Exported identifiers are exported from their defined packages and access to other programs. Capitalizing the field identifier will output the fo field.

type User struct {
Field1 string
Field2 int
FieldMap map[string]int
}
type User2 struct {
User
}


Unreported Identifiers (Read Only)

Unreported identifiers are not exported from the specified package and are conventionally lowercase.

type User struct {
field1 string
field2 int
fieldMap map[string]int
}
type User2 struct {
User
}

The concept of exported and unexported identifiers also applies to an object’s methods.

Polymorphism in Go

Polymorphism is a technique used to give different forms to an object for flexibility.

Go implements polymorphism using interfaces. Interfaces are custom types used to define method signatures.

Declare the interface

An interface declaration is similar to a structure declaration. However, interfaces are declared using display key word.

type InterfaceName interface{
}

The interface declaration contains the methods implemented by the struct types.

Implement interfaces in structs

The types that implement the interface must be declared then the methods of the type that implement the interface.


type Color interface{
Paint() string
}
type Green struct {
}
type Blue struct {
}

The above code has a Color interface declared with Paint method implemented by Green and Blue structure types.

Interfaces are implemented by assigning methods to struct types and then naming the method according to the method the interface is implemented.

func (g Green) Paint() string {
return "painted green"
}
func (b Blue) Paint() string {
return "painted blue"
}

Paint method implemented by types Green and Blue, can now be called and used Paint method.

brush := Green{}
fmt.Println(brush.Paint())

The “painted green” printed on the console verifies that the interface has been successfully implemented.

Abstract fields in Go

Abstraction is the process of hiding unimportant methods and properties of a type, making it easy to secure parts of a program from unusual, unintended use.

Go has no immediately implemented abstraction; however, you can work our way through implementing abstraction using interfaces.


type Human interface {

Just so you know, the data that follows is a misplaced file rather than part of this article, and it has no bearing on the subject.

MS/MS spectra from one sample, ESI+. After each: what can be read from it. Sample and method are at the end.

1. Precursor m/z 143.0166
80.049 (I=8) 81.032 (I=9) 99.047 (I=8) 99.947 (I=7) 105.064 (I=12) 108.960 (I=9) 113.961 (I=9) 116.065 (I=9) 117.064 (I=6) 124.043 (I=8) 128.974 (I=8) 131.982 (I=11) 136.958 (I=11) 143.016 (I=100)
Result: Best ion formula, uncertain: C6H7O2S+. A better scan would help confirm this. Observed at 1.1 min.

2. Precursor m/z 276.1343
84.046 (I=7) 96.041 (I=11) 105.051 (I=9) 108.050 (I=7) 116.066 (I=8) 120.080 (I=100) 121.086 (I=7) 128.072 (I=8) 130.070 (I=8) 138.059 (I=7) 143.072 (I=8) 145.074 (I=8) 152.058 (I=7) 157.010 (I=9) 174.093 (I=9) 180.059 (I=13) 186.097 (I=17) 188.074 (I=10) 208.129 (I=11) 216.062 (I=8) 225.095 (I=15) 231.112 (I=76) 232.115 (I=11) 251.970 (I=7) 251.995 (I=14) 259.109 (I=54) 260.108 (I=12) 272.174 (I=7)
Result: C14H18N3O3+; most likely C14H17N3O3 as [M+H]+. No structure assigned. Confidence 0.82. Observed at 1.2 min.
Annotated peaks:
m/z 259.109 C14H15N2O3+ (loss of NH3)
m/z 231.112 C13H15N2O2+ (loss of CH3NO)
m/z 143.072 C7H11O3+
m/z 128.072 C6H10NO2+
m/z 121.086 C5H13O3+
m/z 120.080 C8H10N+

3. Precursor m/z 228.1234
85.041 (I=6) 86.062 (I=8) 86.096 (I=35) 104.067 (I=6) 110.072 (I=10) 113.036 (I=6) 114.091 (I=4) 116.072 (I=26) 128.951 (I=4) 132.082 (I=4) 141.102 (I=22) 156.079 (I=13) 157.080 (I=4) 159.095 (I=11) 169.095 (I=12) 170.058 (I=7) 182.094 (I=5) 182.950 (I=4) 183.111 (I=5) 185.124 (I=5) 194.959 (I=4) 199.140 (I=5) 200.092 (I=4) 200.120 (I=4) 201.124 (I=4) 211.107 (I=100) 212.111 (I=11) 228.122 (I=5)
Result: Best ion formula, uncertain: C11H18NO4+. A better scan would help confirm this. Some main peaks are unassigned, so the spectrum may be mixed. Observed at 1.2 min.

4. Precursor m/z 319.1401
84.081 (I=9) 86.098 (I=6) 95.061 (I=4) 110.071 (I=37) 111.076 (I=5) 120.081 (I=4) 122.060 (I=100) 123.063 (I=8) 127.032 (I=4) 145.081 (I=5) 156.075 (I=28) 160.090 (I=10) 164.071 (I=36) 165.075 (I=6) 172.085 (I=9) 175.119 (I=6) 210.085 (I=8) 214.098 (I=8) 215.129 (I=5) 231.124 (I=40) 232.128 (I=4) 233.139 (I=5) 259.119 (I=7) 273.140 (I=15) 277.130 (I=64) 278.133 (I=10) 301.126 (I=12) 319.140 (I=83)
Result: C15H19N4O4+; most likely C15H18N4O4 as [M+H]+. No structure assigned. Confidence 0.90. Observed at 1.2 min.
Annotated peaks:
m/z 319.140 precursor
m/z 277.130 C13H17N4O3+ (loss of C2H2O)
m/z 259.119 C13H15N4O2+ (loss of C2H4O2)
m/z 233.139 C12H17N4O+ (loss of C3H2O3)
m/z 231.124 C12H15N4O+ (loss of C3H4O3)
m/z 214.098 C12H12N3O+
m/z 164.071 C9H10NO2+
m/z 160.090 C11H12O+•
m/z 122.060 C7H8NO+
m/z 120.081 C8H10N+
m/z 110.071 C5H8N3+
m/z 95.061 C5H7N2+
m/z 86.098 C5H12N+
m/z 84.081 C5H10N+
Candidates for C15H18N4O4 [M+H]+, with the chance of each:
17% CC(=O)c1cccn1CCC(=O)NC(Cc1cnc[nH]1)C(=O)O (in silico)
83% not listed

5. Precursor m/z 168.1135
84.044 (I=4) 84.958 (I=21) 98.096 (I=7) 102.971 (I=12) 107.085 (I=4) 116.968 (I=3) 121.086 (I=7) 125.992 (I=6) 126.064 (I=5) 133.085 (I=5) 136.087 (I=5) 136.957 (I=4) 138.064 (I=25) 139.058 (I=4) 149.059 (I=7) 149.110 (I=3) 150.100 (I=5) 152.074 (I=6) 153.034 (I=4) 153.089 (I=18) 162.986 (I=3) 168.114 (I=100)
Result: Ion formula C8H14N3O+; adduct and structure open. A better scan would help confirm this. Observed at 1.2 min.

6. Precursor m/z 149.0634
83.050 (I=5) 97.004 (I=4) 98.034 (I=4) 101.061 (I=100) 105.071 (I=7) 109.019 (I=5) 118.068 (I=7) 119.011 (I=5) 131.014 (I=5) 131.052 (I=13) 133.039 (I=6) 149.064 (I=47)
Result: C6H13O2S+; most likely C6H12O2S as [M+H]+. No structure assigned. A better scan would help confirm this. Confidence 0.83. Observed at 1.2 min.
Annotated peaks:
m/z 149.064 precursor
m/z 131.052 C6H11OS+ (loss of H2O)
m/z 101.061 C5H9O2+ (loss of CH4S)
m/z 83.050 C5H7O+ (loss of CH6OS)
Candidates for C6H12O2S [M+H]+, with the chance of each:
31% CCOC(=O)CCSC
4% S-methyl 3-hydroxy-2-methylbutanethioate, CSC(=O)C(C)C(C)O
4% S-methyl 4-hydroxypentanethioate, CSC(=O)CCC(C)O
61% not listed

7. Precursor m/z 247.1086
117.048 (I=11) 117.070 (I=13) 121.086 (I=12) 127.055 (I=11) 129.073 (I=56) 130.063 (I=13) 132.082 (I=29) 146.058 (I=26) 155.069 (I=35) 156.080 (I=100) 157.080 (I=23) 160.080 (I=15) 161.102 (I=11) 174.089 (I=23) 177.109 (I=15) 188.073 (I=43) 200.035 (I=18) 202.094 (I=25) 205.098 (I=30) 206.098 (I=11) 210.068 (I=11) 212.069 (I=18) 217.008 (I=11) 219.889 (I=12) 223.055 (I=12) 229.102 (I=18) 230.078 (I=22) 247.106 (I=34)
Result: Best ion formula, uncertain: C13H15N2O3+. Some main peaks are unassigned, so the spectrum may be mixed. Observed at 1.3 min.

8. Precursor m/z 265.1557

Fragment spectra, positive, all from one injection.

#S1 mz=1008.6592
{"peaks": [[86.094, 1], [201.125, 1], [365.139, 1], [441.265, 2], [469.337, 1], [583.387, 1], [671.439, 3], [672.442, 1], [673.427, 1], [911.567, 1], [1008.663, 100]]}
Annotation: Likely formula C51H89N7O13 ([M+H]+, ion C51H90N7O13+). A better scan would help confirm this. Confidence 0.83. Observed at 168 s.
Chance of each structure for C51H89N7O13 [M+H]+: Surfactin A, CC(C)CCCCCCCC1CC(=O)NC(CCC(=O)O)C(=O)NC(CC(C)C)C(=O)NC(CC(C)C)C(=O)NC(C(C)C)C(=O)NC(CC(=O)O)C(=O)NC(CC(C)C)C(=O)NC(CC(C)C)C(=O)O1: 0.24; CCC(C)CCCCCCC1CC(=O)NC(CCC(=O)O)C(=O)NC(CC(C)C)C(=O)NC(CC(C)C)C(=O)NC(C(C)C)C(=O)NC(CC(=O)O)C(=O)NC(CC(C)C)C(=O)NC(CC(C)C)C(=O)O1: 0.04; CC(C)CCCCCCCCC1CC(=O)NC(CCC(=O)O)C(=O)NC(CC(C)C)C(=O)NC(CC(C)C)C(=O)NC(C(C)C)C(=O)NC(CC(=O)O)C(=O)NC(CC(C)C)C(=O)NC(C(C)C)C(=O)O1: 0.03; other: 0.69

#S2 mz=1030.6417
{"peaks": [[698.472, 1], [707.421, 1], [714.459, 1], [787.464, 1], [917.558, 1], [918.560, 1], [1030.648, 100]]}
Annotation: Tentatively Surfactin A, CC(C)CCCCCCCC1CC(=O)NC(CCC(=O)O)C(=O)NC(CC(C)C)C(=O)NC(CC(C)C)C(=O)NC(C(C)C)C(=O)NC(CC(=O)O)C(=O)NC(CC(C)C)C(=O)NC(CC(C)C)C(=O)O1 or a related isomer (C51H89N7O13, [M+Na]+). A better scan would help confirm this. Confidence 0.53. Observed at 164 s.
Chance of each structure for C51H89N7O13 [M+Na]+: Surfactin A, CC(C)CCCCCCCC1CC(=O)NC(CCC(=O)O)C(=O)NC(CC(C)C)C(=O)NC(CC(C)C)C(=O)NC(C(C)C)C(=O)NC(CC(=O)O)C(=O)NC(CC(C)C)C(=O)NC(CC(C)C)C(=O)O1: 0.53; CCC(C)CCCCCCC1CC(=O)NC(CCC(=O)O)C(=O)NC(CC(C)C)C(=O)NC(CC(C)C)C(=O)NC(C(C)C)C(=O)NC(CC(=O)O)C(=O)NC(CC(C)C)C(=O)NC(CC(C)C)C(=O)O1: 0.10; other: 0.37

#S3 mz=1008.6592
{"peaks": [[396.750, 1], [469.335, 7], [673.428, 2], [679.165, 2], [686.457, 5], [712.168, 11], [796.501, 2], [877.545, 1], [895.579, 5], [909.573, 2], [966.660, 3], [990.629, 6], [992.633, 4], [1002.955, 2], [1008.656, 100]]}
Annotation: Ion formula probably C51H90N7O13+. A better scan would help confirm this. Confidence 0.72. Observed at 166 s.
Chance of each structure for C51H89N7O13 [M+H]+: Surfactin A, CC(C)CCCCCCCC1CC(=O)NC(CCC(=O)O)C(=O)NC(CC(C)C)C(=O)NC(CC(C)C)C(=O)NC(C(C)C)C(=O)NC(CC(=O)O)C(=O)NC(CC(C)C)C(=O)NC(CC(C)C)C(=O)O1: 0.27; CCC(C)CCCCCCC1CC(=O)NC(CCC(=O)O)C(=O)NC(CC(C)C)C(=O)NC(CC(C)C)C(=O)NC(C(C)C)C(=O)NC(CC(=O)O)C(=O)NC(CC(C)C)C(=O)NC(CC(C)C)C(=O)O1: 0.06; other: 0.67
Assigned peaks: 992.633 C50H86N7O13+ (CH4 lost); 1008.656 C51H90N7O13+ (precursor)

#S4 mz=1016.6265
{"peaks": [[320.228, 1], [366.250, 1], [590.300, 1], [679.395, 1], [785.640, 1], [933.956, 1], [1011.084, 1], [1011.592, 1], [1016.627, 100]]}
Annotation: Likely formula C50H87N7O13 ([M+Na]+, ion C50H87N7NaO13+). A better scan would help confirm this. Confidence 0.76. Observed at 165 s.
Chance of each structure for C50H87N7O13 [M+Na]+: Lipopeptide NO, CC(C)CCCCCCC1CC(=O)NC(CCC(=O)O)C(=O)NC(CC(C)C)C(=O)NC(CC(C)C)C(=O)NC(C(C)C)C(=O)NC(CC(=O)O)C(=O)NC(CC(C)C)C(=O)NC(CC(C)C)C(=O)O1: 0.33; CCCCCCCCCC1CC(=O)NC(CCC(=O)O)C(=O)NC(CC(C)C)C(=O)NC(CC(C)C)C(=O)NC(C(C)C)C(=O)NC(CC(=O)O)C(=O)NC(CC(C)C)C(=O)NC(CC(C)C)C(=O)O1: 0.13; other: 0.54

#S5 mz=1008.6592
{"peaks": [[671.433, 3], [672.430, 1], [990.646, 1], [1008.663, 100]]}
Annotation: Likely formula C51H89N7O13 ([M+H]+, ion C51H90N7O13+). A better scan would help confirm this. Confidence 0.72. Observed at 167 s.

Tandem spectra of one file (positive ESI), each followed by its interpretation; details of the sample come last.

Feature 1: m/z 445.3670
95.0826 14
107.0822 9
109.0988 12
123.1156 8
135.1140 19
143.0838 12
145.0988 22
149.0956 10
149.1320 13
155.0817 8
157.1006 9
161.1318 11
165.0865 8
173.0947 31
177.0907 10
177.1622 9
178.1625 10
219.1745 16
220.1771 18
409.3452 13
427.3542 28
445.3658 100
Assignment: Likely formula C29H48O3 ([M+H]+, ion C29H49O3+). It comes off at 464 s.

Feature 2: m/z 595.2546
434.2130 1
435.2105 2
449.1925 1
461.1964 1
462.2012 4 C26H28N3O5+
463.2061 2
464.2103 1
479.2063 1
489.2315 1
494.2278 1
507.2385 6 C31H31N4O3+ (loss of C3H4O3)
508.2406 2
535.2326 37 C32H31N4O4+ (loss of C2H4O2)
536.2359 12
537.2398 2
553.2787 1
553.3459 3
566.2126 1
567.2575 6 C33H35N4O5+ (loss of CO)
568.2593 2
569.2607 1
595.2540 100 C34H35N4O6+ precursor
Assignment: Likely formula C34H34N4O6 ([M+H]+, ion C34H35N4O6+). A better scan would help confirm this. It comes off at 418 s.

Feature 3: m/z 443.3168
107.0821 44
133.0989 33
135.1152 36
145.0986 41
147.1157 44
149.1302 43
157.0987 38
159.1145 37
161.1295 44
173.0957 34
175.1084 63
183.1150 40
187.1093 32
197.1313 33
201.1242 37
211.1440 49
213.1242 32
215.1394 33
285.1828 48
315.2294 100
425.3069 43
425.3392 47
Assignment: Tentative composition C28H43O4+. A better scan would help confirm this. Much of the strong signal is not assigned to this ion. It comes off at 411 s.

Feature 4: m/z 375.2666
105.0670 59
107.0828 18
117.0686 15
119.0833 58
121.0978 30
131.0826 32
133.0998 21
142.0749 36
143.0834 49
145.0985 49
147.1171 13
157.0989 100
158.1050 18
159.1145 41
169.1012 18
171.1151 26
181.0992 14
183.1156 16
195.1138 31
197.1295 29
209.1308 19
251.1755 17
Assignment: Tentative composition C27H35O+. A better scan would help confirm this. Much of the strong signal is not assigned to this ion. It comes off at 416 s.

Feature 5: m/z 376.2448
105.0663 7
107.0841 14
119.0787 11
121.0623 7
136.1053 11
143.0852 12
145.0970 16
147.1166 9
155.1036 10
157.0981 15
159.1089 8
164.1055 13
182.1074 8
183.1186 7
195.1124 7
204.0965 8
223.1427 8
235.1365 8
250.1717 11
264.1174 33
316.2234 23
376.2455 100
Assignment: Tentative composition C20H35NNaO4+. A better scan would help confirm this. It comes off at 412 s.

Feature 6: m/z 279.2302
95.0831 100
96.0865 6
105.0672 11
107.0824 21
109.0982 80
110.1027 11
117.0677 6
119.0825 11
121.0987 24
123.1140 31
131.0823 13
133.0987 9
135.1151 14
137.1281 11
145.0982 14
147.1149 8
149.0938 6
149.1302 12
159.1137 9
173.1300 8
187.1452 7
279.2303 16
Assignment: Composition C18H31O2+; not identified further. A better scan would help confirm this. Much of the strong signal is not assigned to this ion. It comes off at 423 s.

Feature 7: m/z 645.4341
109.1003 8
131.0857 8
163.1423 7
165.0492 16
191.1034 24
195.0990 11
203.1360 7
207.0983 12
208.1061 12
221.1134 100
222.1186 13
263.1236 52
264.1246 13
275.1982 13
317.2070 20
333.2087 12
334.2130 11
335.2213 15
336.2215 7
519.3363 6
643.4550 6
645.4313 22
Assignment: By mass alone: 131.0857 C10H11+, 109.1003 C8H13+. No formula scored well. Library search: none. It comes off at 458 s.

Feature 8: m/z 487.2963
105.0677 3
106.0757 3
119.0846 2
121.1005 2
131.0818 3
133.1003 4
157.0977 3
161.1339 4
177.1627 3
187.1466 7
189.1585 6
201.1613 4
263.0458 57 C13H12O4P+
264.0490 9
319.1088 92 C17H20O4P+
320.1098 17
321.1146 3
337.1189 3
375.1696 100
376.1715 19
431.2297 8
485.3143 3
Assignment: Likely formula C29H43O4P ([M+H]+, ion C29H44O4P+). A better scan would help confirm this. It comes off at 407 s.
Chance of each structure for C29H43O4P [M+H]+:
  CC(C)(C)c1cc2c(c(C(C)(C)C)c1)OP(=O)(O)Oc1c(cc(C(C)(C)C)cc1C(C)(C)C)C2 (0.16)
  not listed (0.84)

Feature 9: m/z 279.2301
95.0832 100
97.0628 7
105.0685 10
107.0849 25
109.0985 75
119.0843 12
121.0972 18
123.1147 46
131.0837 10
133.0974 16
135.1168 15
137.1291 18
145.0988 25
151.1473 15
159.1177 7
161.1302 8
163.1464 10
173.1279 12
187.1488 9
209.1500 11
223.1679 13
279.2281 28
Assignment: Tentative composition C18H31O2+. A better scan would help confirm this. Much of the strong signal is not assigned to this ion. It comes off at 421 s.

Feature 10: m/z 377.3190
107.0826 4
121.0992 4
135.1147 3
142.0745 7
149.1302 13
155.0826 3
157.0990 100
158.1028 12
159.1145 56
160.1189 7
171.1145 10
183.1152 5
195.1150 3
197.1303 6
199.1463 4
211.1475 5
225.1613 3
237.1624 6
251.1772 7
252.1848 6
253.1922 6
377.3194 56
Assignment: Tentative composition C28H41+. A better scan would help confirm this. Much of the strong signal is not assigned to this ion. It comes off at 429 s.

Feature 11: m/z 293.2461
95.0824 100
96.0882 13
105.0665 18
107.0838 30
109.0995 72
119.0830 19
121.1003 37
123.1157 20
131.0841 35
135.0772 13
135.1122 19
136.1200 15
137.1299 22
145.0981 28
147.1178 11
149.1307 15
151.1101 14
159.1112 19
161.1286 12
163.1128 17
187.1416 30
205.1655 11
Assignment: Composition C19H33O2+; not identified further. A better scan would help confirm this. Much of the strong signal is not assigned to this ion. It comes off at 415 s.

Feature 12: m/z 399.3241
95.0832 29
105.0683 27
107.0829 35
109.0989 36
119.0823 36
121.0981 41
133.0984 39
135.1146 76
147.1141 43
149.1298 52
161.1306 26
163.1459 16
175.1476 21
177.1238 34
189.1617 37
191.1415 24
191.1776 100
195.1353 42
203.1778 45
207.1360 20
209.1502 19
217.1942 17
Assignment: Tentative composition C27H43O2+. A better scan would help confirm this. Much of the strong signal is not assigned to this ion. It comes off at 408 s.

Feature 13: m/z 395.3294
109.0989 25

run() string
}
type Boy struct {
Legs string
}
func (h Boy) run() string {
return h.Legs
}

The above code generates a Mankind interface with a run interface returns a string. The Boy implementation type run method of Mankind interface and returns a string on initialization.

One of the ways to implement abstraction is to make a struct inherit the interface whose methods will be abstracted. There are other approaches, but this is the easiest.

type Person struct {
Name string
Age int
Status Human
}
func main() {
person1 := &Boy{Legs: "two legs"}
person2 := &Person{
Name: "amina",
Age: 19,
Status: person1,
}
fmt.Println(person.Status.run())
}

The Person inherited struct Mankind interface and can access all its methods using variable Status interface inheritance.

When initialized by reference (using pointers), the version of Person structure Person2 refer to an instance of Boy structure Person1 and have access to the methods.

This way you can specify specific methods to be implemented in the style.

OOP vs functional programming

Object-oriented programming is an important paradigm because it gives you more control over your program and encourages code reuse in ways that functional programming doesn’t.

This doesn’t make functional programming a bad choice, as functional programming can be useful and better for some use cases.


internal object-oriented programming

What is object-oriented programming? The basics are explained in layman’s terms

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https://www.makeuseof.com/how-to-implement-object-oriented-programming-concepts-in-go/ How to Implement Object-Oriented Programming Concepts in Go

Sarah Ridley